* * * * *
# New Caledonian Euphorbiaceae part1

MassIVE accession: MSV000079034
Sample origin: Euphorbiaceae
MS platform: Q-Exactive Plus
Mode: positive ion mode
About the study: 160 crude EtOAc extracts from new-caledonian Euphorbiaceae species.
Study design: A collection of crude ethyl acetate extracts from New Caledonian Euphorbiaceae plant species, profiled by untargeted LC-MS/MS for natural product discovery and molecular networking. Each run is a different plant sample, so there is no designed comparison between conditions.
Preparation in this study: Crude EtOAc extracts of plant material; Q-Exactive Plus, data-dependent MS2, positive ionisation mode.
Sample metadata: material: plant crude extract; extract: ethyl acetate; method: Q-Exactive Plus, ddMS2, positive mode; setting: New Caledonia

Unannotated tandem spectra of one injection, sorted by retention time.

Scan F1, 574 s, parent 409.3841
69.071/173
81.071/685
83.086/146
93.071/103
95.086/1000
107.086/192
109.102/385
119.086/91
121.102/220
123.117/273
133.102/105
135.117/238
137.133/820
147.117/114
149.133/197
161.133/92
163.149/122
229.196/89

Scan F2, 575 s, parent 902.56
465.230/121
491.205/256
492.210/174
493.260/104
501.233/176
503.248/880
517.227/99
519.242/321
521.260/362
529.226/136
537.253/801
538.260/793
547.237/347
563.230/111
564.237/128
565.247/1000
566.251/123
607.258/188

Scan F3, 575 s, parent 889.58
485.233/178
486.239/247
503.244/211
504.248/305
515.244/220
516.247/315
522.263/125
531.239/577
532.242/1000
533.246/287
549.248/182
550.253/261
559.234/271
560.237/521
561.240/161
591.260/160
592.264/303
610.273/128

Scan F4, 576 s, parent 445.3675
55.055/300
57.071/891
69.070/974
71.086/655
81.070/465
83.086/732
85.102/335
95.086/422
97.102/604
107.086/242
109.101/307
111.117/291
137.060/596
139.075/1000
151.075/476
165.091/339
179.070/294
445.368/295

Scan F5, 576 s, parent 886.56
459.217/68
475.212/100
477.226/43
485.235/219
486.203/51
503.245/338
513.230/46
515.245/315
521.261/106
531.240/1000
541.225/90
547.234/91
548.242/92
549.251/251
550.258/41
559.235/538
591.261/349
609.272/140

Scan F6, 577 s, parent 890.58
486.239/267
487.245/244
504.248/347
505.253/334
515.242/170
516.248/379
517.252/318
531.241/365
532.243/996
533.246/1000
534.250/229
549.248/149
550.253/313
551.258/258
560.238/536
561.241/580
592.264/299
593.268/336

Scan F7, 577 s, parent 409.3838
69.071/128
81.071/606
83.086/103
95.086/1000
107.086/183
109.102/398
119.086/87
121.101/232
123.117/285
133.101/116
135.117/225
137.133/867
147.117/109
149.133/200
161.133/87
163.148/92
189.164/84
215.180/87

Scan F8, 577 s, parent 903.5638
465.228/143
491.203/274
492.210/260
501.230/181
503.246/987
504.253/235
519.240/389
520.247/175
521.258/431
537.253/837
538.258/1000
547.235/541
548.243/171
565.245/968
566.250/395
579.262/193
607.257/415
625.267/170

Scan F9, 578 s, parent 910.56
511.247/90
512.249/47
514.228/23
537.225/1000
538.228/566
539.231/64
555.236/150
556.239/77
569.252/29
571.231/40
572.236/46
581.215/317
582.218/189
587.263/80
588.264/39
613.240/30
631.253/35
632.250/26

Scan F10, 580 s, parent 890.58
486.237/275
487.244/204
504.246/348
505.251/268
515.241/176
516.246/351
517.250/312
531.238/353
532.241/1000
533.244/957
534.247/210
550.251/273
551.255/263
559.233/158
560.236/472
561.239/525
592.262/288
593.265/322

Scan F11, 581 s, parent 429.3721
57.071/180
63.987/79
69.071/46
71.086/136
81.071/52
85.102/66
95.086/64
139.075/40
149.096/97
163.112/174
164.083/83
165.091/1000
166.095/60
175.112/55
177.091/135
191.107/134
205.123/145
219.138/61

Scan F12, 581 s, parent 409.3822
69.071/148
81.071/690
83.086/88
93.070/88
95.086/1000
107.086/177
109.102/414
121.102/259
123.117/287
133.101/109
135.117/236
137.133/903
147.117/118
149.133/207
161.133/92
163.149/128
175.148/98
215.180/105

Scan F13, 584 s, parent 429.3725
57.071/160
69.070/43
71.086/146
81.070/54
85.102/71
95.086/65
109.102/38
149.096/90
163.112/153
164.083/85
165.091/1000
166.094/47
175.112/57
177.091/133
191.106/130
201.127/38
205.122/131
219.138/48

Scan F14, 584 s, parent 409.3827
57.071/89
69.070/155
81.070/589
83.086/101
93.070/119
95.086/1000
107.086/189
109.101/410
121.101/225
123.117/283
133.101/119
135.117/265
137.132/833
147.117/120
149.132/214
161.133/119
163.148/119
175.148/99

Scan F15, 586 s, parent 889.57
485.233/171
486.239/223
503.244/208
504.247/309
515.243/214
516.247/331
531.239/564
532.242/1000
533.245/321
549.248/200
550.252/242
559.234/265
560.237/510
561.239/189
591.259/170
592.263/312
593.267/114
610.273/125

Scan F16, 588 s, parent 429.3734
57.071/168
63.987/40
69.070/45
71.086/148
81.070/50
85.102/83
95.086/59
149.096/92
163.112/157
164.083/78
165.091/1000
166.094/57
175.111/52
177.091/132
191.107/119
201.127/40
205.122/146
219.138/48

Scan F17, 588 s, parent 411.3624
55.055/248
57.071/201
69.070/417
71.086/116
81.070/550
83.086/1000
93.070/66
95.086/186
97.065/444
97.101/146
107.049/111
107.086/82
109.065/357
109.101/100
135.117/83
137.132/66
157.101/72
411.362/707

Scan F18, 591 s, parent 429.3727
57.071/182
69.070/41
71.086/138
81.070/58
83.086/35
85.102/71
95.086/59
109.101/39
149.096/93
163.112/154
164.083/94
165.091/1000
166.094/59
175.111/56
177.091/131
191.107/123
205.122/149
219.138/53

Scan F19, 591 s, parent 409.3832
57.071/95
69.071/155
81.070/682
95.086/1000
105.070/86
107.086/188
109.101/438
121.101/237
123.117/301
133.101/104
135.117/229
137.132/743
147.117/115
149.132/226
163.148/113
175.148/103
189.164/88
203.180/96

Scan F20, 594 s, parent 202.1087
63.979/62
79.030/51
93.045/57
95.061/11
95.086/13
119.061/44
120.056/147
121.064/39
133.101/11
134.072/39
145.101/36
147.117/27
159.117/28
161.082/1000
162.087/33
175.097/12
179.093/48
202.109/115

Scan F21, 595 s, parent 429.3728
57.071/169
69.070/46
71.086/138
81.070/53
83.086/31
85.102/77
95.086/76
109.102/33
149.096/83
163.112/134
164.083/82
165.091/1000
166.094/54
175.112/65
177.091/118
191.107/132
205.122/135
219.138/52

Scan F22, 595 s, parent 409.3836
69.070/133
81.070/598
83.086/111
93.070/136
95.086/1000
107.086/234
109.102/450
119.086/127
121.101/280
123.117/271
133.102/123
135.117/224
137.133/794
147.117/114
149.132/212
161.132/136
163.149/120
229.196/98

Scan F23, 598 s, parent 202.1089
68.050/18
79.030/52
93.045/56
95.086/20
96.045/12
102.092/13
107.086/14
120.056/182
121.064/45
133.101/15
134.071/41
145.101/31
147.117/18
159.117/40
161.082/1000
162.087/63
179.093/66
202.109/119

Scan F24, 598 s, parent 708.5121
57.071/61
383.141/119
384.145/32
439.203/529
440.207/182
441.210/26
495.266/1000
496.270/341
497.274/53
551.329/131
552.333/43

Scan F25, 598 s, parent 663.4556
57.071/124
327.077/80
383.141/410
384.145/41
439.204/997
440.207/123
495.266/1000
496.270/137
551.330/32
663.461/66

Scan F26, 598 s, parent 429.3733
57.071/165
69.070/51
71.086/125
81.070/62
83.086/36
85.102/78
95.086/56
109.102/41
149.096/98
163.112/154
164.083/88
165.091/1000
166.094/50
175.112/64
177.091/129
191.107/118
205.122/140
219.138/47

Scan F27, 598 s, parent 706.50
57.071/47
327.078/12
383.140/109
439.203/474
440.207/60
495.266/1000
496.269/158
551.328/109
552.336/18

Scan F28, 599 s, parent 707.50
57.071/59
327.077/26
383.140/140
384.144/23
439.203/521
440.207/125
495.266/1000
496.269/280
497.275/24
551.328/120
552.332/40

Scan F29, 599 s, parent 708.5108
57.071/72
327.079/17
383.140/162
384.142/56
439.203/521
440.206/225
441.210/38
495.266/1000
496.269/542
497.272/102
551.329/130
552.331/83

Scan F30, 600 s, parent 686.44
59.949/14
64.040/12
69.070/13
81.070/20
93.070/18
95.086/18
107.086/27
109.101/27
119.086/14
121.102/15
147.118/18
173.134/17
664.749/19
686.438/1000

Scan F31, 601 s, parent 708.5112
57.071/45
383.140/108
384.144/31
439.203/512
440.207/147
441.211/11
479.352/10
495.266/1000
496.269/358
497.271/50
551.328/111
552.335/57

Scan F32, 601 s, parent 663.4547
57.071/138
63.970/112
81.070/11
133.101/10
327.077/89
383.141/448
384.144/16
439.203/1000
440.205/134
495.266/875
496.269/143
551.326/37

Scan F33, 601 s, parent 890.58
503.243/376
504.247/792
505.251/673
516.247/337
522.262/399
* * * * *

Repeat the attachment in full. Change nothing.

# New Caledonian Euphorbiaceae part1

MassIVE accession: MSV000079034
Sample origin: Euphorbiaceae
MS platform: Q-Exactive Plus
Mode: positive ion mode
About the study: 160 crude EtOAc extracts from new-caledonian Euphorbiaceae species.
Study design: A collection of crude ethyl acetate extracts from New Caledonian Euphorbiaceae plant species, profiled by untargeted LC-MS/MS for natural product discovery and molecular networking. Each run is a different plant sample, so there is no designed comparison between conditions.
Preparation in this study: Crude EtOAc extracts of plant material; Q-Exactive Plus, data-dependent MS2, positive ionisation mode.
Sample metadata: material: plant crude extract; extract: ethyl acetate; method: Q-Exactive Plus, ddMS2, positive mode; setting: New Caledonia

Unannotated tandem spectra of one injection, sorted by retention time.

Scan F1, 574 s, parent 409.3841
69.071/173
81.071/685
83.086/146
93.071/103
95.086/1000
107.086/192
109.102/385
119.086/91
121.102/220
123.117/273
133.102/105
135.117/238
137.133/820
147.117/114
149.133/197
161.133/92
163.149/122
229.196/89

Scan F2, 575 s, parent 902.56
465.230/121
491.205/256
492.210/174
493.260/104
501.233/176
503.248/880
517.227/99
519.242/321
521.260/362
529.226/136
537.253/801
538.260/793
547.237/347
563.230/111
564.237/128
565.247/1000
566.251/123
607.258/188

Scan F3, 575 s, parent 889.58
485.233/178
486.239/247
503.244/211
504.248/305
515.244/220
516.247/315
522.263/125
531.239/577
532.242/1000
533.246/287
549.248/182
550.253/261
559.234/271
560.237/521
561.240/161
591.260/160
592.264/303
610.273/128

Scan F4, 576 s, parent 445.3675
55.055/300
57.071/891
69.070/974
71.086/655
81.070/465
83.086/732
85.102/335
95.086/422
97.102/604
107.086/242
109.101/307
111.117/291
137.060/596
139.075/1000
151.075/476
165.091/339
179.070/294
445.368/295

Scan F5, 576 s, parent 886.56
459.217/68
475.212/100
477.226/43
485.235/219
486.203/51
503.245/338
513.230/46
515.245/315
521.261/106
531.240/1000
541.225/90
547.234/91
548.242/92
549.251/251
550.258/41
559.235/538
591.261/349
609.272/140

Scan F6, 577 s, parent 890.58
486.239/267
487.245/244
504.248/347
505.253/334
515.242/170
516.248/379
517.252/318
531.241/365
532.243/996
533.246/1000
534.250/229
549.248/149
550.253/313
551.258/258
560.238/536
561.241/580
592.264/299
593.268/336

Scan F7, 577 s, parent 409.3838
69.071/128
81.071/606
83.086/103
95.086/1000
107.086/183
109.102/398
119.086/87
121.101/232
123.117/285
133.101/116
135.117/225
137.133/867
147.117/109
149.133/200
161.133/87
163.148/92
189.164/84
215.180/87

Scan F8, 577 s, parent 903.5638
465.228/143
491.203/274
492.210/260
501.230/181
503.246/987
504.253/235
519.240/389
520.247/175
521.258/431
537.253/837
538.258/1000
547.235/541
548.243/171
565.245/968
566.250/395
579.262/193
607.257/415
625.267/170

Scan F9, 578 s, parent 910.56
511.247/90
512.249/47
514.228/23
537.225/1000
538.228/566
539.231/64
555.236/150
556.239/77
569.252/29
571.231/40
572.236/46
581.215/317
582.218/189
587.263/80
588.264/39
613.240/30
631.253/35
632.250/26

Scan F10, 580 s, parent 890.58
486.237/275
487.244/204
504.246/348
505.251/268
515.241/176
516.246/351
517.250/312
531.238/353
532.241/1000
533.244/957
534.247/210
550.251/273
551.255/263
559.233/158
560.236/472
561.239/525
592.262/288
593.265/322

Scan F11, 581 s, parent 429.3721
57.071/180
63.987/79
69.071/46
71.086/136
81.071/52
85.102/66
95.086/64
139.075/40
149.096/97
163.112/174
164.083/83
165.091/1000
166.095/60
175.112/55
177.091/135
191.107/134
205.123/145
219.138/61

Scan F12, 581 s, parent 409.3822
69.071/148
81.071/690
83.086/88
93.070/88
95.086/1000
107.086/177
109.102/414
121.102/259
123.117/287
133.101/109
135.117/236
137.133/903
147.117/118
149.133/207
161.133/92
163.149/128
175.148/98
215.180/105

Scan F13, 584 s, parent 429.3725
57.071/160
69.070/43
71.086/146
81.070/54
85.102/71
95.086/65
109.102/38
149.096/90
163.112/153
164.083/85
165.091/1000
166.094/47
175.112/57
177.091/133
191.106/130
201.127/38
205.122/131
219.138/48

Scan F14, 584 s, parent 409.3827
57.071/89
69.070/155
81.070/589
83.086/101
93.070/119
95.086/1000
107.086/189
109.101/410
121.101/225
123.117/283
133.101/119
135.117/265
137.132/833
147.117/120
149.132/214
161.133/119
163.148/119
175.148/99

Scan F15, 586 s, parent 889.57
485.233/171
486.239/223
503.244/208
504.247/309
515.243/214
516.247/331
531.239/564
532.242/1000
533.245/321
549.248/200
550.252/242
559.234/265
560.237/510
561.239/189
591.259/170
592.263/312
593.267/114
610.273/125

Scan F16, 588 s, parent 429.3734
57.071/168
63.987/40
69.070/45
71.086/148
81.070/50
85.102/83
95.086/59
149.096/92
163.112/157
164.083/78
165.091/1000
166.094/57
175.111/52
177.091/132
191.107/119
201.127/40
205.122/146
219.138/48

Scan F17, 588 s, parent 411.3624
55.055/248
57.071/201
69.070/417
71.086/116
81.070/550
83.086/1000
93.070/66
95.086/186
97.065/444
97.101/146
107.049/111
107.086/82
109.065/357
109.101/100
135.117/83
137.132/66
157.101/72
411.362/707

Scan F18, 591 s, parent 429.3727
57.071/182
69.070/41
71.086/138
81.070/58
83.086/35
85.102/71
95.086/59
109.101/39
149.096/93
163.112/154
164.083/94
165.091/1000
166.094/59
175.111/56
177.091/131
191.107/123
205.122/149
219.138/53

Scan F19, 591 s, parent 409.3832
57.071/95
69.071/155
81.070/682
95.086/1000
105.070/86
107.086/188
109.101/438
121.101/237
123.117/301
133.101/104
135.117/229
137.132/743
147.117/115
149.132/226
163.148/113
175.148/103
189.164/88
203.180/96

Scan F20, 594 s, parent 202.1087
63.979/62
79.030/51
93.045/57
95.061/11
95.086/13
119.061/44
120.056/147
121.064/39
133.101/11
134.072/39
145.101/36
147.117/27
159.117/28
161.082/1000
162.087/33
175.097/12
179.093/48
202.109/115

Scan F21, 595 s, parent 429.3728
57.071/169
69.070/46
71.086/138
81.070/53
83.086/31
85.102/77
95.086/76
109.102/33
149.096/83
163.112/134
164.083/82
165.091/1000
166.094/54
175.112/65
177.091/118
191.107/132
205.122/135
219.138/52

Scan F22, 595 s, parent 409.3836
69.070/133
81.070/598
83.086/111
93.070/136
95.086/1000
107.086/234
109.102/450
119.086/127
121.101/280
123.117/271
133.102/123
135.117/224
137.133/794
147.117/114
149.132/212
161.132/136
163.149/120
229.196/98

Scan F23, 598 s, parent 202.1089
68.050/18
79.030/52
93.045/56
95.086/20
96.045/12
102.092/13
107.086/14
120.056/182
121.064/45
133.101/15
134.071/41
145.101/31
147.117/18
159.117/40
161.082/1000
162.087/63
179.093/66
202.109/119

Scan F24, 598 s, parent 708.5121
57.071/61
383.141/119
384.145/32
439.203/529
440.207/182
441.210/26
495.266/1000
496.270/341
497.274/53
551.329/131
552.333/43

Scan F25, 598 s, parent 663.4556
57.071/124
327.077/80
383.141/410
384.145/41
439.204/997
440.207/123
495.266/1000
496.270/137
551.330/32
663.461/66

Scan F26, 598 s, parent 429.3733
57.071/165
69.070/51
71.086/125
81.070/62
83.086/36
85.102/78
95.086/56
109.102/41
149.096/98
163.112/154
164.083/88
165.091/1000
166.094/50
175.112/64
177.091/129
191.107/118
205.122/140
219.138/47

Scan F27, 598 s, parent 706.50
57.071/47
327.078/12
383.140/109
439.203/474
440.207/60
495.266/1000
496.269/158
551.328/109
552.336/18

Scan F28, 599 s, parent 707.50
57.071/59
327.077/26
383.140/140
384.144/23
439.203/521
440.207/125
495.266/1000
496.269/280
497.275/24
551.328/120
552.332/40

Scan F29, 599 s, parent 708.5108
57.071/72
327.079/17
383.140/162
384.142/56
439.203/521
440.206/225
441.210/38
495.266/1000
496.269/542
497.272/102
551.329/130
552.331/83

Scan F30, 600 s, parent 686.44
59.949/14
64.040/12
69.070/13
81.070/20
93.070/18
95.086/18
107.086/27
109.101/27
119.086/14
121.102/15
147.118/18
173.134/17
664.749/19
686.438/1000

Scan F31, 601 s, parent 708.5112
57.071/45
383.140/108
384.144/31
439.203/512
440.207/147
441.211/11
479.352/10
495.266/1000
496.269/358
497.271/50
551.328/111
552.335/57

Scan F32, 601 s, parent 663.4547
57.071/138
63.970/112
81.070/11
133.101/10
327.077/89
383.141/448
384.144/16
439.203/1000
440.205/134
495.266/875
496.269/143
551.326/37

Scan F33, 601 s, parent 890.58
503.243/376
504.247/792
505.251/673
516.247/337
522.262/399